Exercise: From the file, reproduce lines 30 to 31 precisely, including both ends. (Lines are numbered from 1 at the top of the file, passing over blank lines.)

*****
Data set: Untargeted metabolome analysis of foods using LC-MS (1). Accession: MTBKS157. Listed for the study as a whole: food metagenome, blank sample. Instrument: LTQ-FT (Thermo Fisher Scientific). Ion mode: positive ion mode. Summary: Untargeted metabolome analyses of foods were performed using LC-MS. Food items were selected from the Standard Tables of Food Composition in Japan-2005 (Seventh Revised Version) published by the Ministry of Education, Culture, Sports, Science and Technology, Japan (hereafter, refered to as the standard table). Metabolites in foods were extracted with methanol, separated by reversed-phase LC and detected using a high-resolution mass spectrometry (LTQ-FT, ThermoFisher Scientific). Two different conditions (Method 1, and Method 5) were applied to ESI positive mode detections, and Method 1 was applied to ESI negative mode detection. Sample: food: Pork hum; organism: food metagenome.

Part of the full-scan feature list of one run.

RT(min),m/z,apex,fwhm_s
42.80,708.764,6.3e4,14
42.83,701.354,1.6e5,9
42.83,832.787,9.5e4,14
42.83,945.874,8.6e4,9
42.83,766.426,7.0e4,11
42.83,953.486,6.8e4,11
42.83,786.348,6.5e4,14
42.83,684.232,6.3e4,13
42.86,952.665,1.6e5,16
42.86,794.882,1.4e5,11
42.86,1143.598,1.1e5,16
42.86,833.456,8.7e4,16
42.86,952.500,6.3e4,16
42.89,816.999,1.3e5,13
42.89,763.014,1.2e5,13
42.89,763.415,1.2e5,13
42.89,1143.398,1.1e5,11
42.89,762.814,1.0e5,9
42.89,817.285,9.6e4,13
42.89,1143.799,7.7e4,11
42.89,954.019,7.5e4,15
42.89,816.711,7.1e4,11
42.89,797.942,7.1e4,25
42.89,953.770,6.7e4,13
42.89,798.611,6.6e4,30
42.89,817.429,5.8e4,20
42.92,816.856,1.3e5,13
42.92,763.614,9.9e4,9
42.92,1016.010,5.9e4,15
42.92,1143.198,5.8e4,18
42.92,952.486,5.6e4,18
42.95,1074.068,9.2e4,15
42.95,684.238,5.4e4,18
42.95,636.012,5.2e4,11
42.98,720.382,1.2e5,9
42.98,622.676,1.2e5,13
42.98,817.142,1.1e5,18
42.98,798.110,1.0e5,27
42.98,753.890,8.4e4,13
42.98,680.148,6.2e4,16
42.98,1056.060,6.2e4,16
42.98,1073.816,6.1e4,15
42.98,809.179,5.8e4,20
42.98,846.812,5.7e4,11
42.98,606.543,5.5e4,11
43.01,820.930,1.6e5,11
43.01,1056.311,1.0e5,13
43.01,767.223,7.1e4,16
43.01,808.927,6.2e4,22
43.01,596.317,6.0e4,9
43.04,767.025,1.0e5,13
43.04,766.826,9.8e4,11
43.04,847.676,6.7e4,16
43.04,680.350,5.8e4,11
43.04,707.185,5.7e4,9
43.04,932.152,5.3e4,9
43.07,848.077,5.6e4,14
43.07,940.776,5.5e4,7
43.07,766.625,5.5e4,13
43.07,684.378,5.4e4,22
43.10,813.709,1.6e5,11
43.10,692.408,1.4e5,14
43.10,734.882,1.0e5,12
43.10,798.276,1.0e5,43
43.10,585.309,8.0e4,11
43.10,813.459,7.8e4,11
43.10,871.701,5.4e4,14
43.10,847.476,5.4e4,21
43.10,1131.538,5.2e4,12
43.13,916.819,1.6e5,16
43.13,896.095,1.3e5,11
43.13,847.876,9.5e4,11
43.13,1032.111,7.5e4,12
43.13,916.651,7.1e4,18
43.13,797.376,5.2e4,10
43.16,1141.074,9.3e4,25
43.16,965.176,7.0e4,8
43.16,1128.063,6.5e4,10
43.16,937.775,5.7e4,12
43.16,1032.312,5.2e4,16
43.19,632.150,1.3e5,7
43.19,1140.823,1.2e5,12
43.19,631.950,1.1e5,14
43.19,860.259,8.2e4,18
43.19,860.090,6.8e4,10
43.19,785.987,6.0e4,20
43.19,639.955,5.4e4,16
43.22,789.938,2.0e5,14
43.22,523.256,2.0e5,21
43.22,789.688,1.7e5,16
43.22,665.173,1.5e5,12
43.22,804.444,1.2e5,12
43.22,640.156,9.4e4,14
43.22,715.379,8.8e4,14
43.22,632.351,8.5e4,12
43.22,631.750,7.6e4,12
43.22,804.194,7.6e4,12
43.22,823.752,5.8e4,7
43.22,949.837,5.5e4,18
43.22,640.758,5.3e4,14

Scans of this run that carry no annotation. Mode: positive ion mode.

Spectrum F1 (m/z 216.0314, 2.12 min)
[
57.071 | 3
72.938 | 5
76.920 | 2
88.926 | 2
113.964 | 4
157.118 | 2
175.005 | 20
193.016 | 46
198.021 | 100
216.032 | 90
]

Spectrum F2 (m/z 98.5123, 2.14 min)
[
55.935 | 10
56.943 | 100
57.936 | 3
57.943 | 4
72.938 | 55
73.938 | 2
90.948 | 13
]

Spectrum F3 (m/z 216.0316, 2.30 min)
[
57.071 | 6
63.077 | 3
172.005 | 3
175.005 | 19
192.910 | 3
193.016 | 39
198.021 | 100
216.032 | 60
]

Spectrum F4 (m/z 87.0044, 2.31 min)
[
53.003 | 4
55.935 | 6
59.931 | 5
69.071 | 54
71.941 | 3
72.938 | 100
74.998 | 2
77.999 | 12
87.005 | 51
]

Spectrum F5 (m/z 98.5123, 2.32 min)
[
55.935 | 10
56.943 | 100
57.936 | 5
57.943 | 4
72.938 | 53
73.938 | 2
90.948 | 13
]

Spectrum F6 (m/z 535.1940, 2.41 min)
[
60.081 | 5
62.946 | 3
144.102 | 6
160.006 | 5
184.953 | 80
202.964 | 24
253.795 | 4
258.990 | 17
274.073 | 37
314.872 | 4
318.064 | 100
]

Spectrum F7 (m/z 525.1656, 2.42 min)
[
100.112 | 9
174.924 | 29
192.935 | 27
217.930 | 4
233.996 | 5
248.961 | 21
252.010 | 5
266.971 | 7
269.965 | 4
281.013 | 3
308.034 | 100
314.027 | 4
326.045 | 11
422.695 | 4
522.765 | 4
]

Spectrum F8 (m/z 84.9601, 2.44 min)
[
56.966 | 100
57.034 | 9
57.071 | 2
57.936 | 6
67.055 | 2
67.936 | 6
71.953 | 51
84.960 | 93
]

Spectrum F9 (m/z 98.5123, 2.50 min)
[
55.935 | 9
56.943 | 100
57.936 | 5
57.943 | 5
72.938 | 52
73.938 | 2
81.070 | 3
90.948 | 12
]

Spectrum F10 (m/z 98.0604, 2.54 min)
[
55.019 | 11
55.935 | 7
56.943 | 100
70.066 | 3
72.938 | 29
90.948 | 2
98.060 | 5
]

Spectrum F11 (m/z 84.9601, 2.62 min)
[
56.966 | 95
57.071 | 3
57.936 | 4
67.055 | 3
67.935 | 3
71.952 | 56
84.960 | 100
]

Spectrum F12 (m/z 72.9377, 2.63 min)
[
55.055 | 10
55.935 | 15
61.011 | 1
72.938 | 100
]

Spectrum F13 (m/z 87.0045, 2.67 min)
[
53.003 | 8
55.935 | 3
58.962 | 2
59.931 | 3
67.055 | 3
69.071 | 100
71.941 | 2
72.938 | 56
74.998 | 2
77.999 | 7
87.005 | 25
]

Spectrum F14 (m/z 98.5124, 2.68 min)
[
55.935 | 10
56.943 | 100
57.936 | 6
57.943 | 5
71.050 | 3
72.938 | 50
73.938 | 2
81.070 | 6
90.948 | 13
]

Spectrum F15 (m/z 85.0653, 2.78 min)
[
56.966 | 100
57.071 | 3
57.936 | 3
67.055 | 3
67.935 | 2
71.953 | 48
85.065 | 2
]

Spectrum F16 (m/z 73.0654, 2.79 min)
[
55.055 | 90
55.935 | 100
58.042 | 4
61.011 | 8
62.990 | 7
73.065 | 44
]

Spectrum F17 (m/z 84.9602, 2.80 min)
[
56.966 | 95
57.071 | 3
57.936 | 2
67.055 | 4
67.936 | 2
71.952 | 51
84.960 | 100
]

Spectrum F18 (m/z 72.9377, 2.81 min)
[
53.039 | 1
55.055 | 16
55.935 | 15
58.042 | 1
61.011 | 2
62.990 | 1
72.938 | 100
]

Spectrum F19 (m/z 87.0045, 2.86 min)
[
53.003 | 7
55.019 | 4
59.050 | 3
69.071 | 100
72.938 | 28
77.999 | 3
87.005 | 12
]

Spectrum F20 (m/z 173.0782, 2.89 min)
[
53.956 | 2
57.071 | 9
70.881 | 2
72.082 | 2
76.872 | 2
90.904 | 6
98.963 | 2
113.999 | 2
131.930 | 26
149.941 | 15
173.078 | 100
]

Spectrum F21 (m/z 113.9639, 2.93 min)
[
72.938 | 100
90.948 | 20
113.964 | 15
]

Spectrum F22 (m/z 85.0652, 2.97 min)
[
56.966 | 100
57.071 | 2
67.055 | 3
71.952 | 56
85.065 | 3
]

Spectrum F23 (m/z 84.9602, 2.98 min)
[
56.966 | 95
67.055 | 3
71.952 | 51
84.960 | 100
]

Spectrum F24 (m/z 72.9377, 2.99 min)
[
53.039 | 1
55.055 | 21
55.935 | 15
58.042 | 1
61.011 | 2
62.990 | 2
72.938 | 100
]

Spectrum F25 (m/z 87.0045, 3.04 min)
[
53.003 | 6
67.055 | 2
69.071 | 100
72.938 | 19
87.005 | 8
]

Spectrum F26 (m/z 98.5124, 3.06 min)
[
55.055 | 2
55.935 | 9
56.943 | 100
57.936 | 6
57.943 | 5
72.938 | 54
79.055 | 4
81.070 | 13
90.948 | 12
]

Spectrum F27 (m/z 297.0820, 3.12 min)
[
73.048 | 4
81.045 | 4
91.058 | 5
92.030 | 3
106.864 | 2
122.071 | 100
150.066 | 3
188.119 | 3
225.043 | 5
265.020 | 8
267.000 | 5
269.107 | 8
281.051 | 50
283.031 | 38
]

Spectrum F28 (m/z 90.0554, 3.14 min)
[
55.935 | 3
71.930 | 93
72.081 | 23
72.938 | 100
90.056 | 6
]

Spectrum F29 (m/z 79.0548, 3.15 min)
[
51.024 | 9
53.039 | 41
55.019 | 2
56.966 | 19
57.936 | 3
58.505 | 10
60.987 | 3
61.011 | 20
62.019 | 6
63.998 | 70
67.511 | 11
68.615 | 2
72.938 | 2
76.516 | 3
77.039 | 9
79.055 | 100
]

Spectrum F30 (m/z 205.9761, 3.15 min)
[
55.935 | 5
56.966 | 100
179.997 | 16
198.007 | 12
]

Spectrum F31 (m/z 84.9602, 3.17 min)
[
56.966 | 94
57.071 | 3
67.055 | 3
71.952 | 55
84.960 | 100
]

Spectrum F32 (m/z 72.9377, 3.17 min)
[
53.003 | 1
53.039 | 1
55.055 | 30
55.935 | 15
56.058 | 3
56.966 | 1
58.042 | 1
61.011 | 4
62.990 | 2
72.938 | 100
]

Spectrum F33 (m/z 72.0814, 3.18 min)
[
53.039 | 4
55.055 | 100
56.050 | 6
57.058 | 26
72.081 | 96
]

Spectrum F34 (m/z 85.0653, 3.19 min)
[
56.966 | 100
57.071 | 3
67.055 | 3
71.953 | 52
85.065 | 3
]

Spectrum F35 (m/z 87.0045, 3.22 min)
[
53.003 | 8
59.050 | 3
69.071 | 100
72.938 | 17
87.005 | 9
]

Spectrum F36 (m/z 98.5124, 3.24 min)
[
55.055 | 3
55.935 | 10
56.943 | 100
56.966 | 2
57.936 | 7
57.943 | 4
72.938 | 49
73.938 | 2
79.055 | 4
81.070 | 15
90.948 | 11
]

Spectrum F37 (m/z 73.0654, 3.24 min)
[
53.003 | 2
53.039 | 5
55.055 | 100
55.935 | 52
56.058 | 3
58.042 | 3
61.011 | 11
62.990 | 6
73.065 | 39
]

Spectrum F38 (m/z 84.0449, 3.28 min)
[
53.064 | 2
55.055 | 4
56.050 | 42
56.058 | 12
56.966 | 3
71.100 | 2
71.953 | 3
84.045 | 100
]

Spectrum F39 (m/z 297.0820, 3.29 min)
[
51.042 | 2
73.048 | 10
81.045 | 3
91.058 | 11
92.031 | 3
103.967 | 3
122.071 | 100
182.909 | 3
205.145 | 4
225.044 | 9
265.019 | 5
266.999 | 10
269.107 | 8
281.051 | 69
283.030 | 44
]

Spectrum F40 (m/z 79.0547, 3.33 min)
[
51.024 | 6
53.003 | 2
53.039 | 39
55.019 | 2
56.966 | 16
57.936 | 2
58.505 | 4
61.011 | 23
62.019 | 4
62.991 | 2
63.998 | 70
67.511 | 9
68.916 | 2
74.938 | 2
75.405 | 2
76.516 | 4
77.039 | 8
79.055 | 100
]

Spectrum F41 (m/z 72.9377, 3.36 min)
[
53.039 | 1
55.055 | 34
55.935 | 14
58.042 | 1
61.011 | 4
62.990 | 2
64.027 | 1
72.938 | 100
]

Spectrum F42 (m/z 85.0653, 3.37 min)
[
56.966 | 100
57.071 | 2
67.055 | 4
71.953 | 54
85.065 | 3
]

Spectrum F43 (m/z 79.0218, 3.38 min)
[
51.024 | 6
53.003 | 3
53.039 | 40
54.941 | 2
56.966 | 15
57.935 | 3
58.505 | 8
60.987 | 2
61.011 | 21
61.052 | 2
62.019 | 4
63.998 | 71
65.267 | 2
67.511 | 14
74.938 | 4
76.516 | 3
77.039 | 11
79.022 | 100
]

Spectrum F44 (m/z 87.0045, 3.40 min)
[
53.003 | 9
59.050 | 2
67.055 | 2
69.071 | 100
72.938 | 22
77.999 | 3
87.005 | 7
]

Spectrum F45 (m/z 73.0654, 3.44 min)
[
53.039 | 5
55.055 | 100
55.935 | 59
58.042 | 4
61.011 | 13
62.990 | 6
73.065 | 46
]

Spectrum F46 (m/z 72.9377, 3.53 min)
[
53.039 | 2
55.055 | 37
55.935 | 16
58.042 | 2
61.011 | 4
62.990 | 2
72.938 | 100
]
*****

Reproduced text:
42.92,816.856,1.3e5,13
42.92,763.614,9.9e4,9